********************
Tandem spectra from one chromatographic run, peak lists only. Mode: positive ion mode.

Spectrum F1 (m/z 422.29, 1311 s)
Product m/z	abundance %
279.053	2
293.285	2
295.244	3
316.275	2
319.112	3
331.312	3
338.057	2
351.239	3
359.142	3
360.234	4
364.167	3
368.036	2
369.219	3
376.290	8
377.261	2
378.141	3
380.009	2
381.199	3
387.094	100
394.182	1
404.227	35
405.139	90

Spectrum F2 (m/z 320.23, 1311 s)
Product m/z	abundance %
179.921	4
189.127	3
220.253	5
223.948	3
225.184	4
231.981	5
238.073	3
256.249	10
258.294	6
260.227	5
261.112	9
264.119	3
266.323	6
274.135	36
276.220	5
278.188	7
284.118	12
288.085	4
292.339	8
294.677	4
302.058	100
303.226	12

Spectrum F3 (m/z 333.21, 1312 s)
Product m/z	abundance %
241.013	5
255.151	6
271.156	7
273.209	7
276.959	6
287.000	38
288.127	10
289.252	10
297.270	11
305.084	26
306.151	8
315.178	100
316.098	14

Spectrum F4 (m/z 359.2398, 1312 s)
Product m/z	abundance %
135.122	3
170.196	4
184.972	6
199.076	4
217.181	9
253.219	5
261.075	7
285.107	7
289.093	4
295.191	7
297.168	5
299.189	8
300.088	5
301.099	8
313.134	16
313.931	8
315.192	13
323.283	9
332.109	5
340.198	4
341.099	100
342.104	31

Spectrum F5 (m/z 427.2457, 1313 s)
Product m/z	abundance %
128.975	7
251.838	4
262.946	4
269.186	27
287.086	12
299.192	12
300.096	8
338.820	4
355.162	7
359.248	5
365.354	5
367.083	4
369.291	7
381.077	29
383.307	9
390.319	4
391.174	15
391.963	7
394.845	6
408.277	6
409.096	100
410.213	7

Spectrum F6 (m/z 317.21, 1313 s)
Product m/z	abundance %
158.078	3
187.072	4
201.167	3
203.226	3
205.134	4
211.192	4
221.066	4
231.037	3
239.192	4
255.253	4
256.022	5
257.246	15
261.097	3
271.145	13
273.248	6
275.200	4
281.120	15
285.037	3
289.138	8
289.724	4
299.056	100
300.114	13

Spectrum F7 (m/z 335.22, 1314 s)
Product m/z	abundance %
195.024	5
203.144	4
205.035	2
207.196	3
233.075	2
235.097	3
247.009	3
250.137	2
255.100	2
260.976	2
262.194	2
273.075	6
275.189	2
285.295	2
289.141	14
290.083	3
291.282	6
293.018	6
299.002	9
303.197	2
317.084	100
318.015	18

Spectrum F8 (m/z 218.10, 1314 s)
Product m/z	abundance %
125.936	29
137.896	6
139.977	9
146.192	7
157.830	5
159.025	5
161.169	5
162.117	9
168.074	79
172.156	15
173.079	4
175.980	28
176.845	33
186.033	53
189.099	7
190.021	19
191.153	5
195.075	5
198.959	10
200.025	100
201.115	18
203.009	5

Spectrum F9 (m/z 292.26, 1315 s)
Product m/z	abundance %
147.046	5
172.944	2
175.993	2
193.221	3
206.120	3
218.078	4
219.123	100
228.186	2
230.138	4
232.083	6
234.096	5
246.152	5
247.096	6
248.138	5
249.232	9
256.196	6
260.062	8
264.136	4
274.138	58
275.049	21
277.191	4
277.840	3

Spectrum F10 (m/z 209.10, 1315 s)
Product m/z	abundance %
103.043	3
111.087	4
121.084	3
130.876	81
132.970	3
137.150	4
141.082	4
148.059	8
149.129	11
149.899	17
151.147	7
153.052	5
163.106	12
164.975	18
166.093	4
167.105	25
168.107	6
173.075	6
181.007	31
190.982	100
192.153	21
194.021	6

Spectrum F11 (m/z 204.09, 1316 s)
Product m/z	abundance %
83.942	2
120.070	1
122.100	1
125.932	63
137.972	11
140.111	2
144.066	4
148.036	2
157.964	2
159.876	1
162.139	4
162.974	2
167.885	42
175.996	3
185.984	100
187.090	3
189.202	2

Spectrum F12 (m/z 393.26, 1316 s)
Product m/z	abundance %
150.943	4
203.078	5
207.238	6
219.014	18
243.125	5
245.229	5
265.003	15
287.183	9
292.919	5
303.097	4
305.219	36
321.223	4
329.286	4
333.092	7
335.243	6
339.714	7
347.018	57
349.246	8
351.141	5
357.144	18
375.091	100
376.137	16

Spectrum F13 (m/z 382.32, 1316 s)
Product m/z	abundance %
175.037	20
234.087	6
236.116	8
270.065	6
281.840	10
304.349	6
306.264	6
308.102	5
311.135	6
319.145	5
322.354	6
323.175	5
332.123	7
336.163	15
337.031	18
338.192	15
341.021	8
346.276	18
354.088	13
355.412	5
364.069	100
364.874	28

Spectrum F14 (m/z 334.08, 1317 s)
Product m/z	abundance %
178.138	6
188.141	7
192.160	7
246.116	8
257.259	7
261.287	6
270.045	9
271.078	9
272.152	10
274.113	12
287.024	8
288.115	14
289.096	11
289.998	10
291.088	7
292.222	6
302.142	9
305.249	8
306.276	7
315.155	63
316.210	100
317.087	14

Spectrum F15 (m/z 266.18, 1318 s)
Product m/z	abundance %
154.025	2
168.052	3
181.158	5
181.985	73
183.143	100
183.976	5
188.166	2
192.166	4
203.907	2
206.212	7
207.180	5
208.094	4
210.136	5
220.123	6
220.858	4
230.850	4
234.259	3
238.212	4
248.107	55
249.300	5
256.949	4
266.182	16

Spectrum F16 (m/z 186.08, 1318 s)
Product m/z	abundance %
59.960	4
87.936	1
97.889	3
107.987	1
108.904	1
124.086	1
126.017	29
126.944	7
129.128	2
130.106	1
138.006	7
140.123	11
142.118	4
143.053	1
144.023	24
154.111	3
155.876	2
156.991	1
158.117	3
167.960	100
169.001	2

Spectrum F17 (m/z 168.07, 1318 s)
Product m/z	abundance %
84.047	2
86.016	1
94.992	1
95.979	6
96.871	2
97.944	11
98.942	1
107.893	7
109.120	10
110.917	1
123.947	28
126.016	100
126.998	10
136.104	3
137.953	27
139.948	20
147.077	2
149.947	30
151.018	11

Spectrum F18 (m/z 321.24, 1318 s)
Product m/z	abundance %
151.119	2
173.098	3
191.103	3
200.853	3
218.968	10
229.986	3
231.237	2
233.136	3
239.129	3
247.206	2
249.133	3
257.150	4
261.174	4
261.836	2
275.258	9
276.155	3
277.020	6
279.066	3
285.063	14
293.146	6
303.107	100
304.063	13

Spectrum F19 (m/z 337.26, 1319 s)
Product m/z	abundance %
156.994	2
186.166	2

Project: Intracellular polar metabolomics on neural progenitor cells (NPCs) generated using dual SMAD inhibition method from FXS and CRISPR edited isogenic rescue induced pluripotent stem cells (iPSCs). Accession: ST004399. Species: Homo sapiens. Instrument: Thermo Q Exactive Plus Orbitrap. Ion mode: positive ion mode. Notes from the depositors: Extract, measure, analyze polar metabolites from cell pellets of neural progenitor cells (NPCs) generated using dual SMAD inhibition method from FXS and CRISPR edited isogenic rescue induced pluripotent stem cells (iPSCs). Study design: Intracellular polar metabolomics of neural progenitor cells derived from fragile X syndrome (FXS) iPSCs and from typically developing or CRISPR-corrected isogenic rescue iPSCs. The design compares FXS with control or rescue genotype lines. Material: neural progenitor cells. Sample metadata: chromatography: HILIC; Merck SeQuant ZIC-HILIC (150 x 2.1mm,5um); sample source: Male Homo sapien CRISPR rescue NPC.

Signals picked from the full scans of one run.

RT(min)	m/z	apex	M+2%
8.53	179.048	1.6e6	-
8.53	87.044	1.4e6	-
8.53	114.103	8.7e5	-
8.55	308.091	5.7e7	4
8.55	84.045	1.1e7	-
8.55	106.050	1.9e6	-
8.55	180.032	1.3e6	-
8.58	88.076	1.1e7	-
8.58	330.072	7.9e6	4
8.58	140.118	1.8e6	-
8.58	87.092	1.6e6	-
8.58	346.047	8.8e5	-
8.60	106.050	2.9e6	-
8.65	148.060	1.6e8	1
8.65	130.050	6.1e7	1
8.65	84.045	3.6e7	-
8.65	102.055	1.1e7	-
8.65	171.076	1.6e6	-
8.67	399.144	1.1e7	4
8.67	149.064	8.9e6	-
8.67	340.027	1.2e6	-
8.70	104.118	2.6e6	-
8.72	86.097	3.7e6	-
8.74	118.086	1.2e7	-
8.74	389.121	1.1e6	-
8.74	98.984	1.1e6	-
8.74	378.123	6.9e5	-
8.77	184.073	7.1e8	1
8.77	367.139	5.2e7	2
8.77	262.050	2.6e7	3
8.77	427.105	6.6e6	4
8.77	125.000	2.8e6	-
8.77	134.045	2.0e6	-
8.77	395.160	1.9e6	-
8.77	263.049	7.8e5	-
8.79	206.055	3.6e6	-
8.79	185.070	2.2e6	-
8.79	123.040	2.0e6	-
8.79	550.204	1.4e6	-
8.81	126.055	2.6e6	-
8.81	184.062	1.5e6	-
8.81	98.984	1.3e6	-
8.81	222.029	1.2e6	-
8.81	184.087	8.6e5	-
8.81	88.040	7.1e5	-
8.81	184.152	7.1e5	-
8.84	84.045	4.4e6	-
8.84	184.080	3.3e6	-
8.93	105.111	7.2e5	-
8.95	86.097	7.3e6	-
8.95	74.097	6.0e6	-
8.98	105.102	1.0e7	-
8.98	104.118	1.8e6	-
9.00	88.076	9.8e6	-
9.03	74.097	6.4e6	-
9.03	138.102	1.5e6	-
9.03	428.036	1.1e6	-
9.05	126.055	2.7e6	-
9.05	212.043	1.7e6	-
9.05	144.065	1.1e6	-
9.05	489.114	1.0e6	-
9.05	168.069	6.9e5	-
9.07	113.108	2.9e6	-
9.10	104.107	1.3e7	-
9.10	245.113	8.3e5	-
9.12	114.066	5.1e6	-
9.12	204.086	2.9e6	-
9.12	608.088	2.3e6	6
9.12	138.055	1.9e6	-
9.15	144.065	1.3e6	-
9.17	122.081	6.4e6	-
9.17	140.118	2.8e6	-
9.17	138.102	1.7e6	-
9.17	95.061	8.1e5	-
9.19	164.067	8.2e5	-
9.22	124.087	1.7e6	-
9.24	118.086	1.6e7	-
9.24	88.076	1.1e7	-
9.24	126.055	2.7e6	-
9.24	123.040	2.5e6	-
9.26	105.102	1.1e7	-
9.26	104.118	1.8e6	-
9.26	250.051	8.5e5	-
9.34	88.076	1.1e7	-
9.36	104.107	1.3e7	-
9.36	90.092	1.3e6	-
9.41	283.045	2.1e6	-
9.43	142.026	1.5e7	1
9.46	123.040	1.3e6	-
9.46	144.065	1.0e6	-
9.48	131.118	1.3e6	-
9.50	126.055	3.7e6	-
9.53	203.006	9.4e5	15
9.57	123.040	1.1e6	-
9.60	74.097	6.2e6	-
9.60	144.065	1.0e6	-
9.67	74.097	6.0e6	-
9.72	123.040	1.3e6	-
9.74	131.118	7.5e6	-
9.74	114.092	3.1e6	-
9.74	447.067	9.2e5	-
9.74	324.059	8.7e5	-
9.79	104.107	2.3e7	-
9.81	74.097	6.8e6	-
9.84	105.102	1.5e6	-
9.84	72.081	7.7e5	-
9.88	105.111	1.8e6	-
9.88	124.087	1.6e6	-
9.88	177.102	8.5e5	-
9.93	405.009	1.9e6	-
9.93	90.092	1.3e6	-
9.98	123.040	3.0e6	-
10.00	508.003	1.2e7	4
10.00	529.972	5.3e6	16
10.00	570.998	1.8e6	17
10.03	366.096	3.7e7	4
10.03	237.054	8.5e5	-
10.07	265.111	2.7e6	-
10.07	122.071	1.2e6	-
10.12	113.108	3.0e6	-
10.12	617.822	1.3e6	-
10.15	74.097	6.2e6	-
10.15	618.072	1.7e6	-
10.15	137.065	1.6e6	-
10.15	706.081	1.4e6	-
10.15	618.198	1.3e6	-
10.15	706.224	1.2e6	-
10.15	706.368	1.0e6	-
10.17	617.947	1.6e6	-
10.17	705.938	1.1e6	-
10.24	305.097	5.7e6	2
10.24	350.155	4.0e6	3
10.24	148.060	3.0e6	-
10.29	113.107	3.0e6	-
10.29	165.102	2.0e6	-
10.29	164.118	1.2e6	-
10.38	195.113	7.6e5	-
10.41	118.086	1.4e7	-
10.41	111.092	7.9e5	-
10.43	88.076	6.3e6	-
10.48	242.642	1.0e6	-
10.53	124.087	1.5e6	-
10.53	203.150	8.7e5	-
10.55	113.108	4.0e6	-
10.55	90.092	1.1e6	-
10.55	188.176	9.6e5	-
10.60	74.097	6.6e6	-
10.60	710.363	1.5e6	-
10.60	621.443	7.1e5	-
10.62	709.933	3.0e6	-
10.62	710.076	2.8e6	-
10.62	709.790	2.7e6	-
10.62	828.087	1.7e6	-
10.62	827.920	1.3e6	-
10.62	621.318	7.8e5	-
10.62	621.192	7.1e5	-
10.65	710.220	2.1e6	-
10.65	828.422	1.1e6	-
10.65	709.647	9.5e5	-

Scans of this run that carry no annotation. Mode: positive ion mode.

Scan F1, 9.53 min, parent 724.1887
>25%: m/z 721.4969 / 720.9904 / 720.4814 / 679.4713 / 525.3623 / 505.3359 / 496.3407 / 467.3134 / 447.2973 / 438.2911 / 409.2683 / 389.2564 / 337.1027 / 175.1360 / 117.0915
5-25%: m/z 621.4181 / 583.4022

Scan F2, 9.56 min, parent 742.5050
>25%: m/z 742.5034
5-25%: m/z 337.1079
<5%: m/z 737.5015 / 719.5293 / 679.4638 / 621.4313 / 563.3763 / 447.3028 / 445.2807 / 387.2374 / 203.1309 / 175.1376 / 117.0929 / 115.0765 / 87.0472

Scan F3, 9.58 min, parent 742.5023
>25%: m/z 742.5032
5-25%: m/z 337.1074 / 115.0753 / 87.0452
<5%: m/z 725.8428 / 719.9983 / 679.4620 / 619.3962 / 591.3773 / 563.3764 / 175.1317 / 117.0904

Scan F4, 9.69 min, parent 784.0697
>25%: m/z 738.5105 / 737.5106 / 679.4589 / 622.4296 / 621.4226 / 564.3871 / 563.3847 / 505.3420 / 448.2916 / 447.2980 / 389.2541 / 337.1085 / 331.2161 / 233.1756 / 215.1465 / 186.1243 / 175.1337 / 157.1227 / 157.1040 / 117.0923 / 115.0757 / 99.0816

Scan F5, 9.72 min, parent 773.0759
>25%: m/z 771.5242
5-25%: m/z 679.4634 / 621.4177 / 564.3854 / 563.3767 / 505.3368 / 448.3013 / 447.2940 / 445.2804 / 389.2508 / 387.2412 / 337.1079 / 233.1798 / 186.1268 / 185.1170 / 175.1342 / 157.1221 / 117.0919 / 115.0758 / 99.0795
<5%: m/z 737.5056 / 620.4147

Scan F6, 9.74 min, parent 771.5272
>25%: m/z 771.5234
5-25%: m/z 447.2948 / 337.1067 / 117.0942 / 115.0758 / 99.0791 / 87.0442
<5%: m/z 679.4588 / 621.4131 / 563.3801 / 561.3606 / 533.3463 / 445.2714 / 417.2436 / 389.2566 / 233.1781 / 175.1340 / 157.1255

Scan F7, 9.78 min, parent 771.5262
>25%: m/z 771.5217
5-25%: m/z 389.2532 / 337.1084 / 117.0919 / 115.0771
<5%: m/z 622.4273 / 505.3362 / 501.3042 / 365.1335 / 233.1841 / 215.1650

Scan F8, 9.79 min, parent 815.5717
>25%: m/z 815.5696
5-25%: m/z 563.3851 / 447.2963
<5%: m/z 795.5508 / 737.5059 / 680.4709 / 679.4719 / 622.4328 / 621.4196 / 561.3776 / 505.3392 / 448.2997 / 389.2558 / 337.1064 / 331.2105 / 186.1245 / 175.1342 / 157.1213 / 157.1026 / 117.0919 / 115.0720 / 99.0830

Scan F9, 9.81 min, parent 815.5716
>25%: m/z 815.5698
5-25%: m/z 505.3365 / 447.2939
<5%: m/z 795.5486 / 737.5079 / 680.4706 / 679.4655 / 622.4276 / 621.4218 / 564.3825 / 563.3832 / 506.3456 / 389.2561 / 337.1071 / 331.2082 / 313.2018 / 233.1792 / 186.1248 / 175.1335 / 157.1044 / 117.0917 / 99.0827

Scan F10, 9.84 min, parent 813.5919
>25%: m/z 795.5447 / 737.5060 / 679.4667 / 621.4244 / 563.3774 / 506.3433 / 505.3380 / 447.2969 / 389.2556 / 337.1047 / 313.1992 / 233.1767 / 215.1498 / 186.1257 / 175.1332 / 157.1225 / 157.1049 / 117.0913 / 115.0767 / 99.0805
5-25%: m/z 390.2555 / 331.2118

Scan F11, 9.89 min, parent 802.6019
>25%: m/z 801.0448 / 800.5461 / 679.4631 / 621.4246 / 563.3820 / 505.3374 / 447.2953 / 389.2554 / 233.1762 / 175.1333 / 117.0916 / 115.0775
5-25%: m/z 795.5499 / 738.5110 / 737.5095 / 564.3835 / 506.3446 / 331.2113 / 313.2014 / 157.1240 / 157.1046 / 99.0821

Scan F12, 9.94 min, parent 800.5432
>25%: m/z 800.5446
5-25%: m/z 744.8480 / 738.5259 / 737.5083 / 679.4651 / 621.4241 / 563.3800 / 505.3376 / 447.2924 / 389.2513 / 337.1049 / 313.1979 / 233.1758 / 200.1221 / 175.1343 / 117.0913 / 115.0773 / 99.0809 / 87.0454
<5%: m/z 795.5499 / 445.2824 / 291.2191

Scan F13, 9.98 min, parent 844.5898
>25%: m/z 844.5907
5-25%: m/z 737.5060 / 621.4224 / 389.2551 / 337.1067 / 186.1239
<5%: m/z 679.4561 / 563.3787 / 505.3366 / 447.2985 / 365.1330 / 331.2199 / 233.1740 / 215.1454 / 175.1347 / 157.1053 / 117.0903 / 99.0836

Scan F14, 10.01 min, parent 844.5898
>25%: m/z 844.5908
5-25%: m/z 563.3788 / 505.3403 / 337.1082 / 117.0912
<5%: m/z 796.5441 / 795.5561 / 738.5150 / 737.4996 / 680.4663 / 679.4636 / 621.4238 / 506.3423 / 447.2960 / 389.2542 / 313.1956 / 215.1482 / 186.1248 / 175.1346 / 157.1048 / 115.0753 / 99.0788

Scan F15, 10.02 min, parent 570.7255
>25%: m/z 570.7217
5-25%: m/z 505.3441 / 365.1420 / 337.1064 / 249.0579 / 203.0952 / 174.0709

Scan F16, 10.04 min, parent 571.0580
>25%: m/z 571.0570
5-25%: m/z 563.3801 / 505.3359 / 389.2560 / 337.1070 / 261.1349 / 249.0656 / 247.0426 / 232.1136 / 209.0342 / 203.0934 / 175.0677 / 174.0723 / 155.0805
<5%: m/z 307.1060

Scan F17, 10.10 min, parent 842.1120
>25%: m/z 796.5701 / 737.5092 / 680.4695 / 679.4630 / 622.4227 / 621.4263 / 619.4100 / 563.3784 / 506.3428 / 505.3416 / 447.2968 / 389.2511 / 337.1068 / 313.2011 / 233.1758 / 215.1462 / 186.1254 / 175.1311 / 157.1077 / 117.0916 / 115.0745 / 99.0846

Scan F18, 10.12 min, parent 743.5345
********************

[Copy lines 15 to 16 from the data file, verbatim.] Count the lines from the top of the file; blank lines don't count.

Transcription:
368.036	2
369.219	3